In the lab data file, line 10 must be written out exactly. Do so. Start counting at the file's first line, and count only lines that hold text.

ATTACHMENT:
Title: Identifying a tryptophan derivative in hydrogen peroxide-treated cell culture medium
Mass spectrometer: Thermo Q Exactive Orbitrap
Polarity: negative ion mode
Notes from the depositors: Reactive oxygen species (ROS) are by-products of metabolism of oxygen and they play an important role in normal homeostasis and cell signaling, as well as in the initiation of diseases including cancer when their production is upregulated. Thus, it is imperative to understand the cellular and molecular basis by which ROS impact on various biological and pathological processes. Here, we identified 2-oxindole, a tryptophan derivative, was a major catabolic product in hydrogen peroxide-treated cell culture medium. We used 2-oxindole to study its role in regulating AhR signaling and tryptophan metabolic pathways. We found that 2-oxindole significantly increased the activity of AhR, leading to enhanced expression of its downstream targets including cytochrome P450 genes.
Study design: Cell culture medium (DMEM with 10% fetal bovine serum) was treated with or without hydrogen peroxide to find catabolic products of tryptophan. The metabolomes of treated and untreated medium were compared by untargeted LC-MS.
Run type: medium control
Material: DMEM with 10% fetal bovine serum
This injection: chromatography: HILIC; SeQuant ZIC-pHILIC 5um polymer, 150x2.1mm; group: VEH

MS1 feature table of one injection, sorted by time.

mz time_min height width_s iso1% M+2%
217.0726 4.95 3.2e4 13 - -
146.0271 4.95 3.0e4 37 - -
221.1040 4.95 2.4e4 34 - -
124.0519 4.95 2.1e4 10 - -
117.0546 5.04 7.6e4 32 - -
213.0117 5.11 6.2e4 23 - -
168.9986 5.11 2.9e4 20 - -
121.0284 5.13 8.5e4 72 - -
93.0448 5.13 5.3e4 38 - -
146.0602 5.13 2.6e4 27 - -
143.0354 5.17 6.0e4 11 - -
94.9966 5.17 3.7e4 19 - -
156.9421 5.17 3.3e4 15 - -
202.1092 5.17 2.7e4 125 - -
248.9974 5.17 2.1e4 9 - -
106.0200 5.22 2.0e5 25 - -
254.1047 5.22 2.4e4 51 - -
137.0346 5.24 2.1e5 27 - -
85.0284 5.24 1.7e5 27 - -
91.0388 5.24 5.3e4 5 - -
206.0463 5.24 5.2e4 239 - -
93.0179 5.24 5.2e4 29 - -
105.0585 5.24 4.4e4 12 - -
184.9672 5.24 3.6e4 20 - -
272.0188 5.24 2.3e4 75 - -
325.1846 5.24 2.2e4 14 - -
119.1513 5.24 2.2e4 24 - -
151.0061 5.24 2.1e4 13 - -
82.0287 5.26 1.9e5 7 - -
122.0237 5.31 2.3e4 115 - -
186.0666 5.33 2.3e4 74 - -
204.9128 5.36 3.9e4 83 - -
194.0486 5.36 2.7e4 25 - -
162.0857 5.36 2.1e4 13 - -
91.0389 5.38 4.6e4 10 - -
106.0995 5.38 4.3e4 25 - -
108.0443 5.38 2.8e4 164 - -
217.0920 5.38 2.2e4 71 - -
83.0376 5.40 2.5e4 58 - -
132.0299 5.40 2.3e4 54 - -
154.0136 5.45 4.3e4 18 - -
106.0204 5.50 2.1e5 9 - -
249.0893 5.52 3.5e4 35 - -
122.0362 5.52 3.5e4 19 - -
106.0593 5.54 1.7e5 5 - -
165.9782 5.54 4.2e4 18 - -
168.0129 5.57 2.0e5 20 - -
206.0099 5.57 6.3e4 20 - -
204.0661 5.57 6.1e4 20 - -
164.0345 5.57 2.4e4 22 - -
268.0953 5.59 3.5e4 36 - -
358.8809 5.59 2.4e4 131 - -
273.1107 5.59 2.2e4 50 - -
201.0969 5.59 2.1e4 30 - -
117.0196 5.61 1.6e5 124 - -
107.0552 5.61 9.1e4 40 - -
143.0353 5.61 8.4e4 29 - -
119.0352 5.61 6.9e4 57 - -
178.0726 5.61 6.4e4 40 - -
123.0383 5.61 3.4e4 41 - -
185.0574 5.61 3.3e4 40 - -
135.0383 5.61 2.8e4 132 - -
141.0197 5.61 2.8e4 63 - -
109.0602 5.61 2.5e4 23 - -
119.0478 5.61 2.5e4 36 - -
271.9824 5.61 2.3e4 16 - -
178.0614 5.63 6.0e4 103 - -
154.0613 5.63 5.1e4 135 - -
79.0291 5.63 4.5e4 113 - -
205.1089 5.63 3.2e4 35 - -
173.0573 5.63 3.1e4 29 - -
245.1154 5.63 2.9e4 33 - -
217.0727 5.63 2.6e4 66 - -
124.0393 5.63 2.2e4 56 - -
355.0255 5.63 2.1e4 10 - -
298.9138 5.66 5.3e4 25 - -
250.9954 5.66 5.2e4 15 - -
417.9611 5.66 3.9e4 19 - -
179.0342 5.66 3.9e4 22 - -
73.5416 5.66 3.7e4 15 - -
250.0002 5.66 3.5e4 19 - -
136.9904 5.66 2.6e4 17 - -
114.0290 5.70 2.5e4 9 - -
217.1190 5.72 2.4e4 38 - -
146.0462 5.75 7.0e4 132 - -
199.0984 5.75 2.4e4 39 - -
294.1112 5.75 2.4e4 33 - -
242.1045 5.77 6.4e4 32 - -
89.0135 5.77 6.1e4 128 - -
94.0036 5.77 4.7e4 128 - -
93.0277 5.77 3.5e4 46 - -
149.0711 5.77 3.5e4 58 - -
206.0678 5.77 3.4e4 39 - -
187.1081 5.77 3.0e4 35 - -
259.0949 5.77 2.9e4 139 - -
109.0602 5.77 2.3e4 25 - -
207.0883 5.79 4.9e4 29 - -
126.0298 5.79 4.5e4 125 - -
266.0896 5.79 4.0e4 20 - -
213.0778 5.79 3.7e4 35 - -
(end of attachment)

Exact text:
mz time_min height width_s iso1% M+2%